It has been a banner year for Cleveland Park’s Ripple, with nods from local and national groups alike. The little restaurant just across the street from the Uptown Theater opened back in 2010 as a wine bar. This year, it won the Restaurant Association Metropolitan Washington’s RAMMY Award for its wine program, as well as a RAMMY for best upscale casual restaurant of the year, a sign of Ripple’s evolution and all-around appeal.
Like all good businessmen, owner Roger Marmet, a former executive for The Learning Channel with no previous restaurant experience, did his homework before opening Ripple in a potentially risky location — several well-established spots are within a stone’s throw (and several have closed). Looking carefully at the attributes of successful ventures in the area, he put together a casual concept that incorporates local and seasonally sourced ingredients, eco-friendly wines, house-made charcuterie and unusual cheeses, a winning recipe that has not only endured but also thrived. With its combination of whimsy and solid performance, Ripple’s stature has grown as a comfortable neighborhood restaurant and as a destination in its own right.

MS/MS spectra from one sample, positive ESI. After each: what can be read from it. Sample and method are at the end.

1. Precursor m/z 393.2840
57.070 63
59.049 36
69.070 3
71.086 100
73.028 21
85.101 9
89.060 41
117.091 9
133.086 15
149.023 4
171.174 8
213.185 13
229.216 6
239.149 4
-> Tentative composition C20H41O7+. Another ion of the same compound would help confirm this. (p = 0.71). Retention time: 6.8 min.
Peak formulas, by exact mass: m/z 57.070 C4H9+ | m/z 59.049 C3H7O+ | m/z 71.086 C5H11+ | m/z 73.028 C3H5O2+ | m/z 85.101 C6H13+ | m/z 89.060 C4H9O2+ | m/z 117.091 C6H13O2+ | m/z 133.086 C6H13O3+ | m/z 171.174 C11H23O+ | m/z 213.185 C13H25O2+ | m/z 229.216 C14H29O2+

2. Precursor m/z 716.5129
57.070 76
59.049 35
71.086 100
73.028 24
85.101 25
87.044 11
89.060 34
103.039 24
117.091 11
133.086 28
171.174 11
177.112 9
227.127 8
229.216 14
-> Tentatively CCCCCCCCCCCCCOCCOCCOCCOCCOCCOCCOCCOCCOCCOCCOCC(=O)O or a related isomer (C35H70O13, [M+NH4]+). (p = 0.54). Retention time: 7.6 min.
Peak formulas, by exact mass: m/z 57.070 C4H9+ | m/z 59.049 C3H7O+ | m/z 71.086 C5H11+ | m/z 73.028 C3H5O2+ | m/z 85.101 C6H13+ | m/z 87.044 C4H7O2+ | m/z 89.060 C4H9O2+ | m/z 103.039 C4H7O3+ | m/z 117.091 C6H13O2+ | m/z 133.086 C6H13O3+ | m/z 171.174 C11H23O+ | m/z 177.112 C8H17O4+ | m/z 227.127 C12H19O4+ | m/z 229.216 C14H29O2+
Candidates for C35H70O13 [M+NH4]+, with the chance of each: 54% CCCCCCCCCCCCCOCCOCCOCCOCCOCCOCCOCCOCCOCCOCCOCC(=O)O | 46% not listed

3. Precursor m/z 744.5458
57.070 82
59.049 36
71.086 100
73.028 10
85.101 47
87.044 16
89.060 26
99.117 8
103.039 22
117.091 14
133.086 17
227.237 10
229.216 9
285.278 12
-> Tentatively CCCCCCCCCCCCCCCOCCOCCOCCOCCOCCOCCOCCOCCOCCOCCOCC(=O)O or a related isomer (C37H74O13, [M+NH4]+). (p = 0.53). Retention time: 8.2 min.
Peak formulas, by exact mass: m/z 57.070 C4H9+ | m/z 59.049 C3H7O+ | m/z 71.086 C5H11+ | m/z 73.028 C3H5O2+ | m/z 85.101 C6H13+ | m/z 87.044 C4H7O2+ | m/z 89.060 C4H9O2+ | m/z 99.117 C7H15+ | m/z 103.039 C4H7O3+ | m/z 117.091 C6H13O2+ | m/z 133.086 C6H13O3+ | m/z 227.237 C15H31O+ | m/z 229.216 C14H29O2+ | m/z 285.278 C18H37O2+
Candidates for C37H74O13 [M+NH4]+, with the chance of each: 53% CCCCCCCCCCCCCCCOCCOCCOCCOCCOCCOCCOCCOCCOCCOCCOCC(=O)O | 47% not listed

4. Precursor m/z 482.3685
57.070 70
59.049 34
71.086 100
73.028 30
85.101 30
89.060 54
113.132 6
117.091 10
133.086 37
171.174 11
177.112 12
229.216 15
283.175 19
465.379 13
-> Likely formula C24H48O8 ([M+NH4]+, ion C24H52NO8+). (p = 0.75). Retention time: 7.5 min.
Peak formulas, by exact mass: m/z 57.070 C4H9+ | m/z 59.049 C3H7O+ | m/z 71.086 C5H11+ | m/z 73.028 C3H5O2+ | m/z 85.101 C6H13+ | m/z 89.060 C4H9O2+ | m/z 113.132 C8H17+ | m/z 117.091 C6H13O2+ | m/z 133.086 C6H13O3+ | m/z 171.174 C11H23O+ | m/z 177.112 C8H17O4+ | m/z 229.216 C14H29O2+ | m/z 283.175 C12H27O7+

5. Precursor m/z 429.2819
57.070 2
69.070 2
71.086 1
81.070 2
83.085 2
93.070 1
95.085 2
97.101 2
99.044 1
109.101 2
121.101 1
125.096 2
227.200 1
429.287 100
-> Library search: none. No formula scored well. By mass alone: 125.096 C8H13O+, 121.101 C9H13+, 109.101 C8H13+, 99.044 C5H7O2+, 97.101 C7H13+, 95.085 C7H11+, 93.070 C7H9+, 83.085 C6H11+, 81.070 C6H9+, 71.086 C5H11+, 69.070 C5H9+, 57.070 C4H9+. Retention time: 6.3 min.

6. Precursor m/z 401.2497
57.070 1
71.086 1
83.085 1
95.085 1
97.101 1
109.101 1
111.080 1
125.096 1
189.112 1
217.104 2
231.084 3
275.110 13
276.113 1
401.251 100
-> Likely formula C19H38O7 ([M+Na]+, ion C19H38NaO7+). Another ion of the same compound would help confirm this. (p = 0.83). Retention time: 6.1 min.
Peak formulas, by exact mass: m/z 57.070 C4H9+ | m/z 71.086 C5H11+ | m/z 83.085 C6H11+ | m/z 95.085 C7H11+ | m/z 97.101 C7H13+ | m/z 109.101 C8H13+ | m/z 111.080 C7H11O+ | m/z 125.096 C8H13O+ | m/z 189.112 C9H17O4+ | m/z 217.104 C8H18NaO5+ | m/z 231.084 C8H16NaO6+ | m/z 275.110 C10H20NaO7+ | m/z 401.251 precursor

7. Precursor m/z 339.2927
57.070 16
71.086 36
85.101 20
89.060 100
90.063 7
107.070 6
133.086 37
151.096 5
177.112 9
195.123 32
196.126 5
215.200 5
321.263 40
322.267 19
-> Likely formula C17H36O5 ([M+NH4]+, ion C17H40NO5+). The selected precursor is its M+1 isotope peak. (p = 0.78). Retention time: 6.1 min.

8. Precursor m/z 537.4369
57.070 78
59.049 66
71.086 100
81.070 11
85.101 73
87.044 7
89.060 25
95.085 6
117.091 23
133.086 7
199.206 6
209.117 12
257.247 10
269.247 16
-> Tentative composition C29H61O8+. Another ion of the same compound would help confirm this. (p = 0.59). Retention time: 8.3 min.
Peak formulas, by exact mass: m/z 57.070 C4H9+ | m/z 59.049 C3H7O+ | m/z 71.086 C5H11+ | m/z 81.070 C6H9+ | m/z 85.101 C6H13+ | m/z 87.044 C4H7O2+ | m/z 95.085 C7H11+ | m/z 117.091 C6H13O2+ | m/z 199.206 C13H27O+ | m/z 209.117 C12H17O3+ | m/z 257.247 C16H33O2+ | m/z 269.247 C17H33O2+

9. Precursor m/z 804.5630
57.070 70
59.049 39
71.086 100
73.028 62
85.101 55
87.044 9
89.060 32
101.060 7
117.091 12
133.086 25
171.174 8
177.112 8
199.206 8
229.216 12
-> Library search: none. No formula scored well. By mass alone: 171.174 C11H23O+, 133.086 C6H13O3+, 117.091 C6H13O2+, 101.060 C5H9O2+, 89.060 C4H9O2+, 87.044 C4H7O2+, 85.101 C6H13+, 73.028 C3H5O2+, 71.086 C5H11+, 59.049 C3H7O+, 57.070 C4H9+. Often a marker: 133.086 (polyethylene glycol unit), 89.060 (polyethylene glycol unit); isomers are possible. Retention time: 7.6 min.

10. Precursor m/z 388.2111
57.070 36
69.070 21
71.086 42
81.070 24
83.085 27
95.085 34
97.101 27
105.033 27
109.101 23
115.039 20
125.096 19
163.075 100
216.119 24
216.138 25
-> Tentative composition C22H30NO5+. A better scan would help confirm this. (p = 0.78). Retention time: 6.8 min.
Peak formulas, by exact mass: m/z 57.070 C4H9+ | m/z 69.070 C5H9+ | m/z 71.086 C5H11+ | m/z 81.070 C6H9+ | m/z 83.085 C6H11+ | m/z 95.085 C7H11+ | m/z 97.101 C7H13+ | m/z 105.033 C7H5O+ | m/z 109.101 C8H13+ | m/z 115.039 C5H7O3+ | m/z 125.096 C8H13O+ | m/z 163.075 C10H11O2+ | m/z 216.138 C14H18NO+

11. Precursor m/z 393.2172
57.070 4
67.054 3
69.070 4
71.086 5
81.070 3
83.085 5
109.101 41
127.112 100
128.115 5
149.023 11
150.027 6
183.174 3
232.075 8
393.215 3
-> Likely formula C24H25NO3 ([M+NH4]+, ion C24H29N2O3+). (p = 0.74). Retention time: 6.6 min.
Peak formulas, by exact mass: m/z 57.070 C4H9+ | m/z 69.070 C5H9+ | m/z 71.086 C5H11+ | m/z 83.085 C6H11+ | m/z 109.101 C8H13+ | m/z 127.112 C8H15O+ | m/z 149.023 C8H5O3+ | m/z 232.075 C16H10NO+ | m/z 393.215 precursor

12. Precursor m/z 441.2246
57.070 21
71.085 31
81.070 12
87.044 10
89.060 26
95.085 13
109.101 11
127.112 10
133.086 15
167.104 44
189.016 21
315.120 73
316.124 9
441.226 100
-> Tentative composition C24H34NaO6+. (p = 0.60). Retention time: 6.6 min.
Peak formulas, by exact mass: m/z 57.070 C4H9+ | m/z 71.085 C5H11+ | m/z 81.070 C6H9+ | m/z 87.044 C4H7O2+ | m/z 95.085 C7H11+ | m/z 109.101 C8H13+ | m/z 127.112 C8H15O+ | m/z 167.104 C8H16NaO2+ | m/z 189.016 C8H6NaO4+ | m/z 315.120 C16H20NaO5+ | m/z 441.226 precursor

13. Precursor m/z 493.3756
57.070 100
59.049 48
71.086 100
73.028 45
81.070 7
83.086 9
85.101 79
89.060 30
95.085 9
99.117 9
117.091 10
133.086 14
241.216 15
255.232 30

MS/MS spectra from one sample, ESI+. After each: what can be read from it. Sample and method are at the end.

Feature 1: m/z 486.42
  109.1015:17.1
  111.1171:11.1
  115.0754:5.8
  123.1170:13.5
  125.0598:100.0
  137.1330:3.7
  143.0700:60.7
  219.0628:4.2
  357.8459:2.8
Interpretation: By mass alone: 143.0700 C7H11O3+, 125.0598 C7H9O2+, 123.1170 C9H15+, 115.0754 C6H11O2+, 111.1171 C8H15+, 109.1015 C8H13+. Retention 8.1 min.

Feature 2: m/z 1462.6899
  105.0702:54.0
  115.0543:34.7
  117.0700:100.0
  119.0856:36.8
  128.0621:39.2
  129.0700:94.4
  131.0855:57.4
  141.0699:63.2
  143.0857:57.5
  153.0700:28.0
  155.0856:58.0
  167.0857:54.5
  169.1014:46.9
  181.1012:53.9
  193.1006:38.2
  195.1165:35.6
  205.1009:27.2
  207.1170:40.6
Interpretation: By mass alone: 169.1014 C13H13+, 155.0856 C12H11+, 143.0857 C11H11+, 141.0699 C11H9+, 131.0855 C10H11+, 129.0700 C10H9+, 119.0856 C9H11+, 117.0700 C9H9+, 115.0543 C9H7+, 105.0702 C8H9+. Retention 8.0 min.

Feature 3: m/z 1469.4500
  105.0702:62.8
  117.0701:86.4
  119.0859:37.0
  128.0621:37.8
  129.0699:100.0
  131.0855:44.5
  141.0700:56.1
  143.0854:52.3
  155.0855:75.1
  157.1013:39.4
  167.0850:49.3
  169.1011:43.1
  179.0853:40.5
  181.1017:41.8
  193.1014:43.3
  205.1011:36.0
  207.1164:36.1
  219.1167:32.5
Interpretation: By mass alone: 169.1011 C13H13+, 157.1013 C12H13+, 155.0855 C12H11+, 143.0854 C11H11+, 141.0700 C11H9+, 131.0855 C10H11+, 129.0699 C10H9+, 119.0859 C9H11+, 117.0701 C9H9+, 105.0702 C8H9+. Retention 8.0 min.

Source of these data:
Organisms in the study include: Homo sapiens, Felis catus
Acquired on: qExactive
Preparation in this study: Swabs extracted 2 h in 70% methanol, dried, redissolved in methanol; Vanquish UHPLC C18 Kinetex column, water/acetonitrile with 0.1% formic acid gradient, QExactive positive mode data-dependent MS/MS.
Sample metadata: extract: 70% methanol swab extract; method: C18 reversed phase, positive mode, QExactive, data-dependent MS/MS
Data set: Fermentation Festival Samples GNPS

Ripple balances its commitment to its original wine focus with an equally serious emphasis on the food. Undaunted by chef Logan Cox’s departure last year, Marmet sought out a chef who could carry on Cox’s work in modern American cuisine based on organic, seasonal, locally sourced products while imbuing it with his or her own originality. After an extensive search he brought on Marjorie Meek-Bradley, the chef de cuisine at Mike Isabella’s Graffiato, in her first executive chef role and her first chance to create her own dishes, not someone else’s.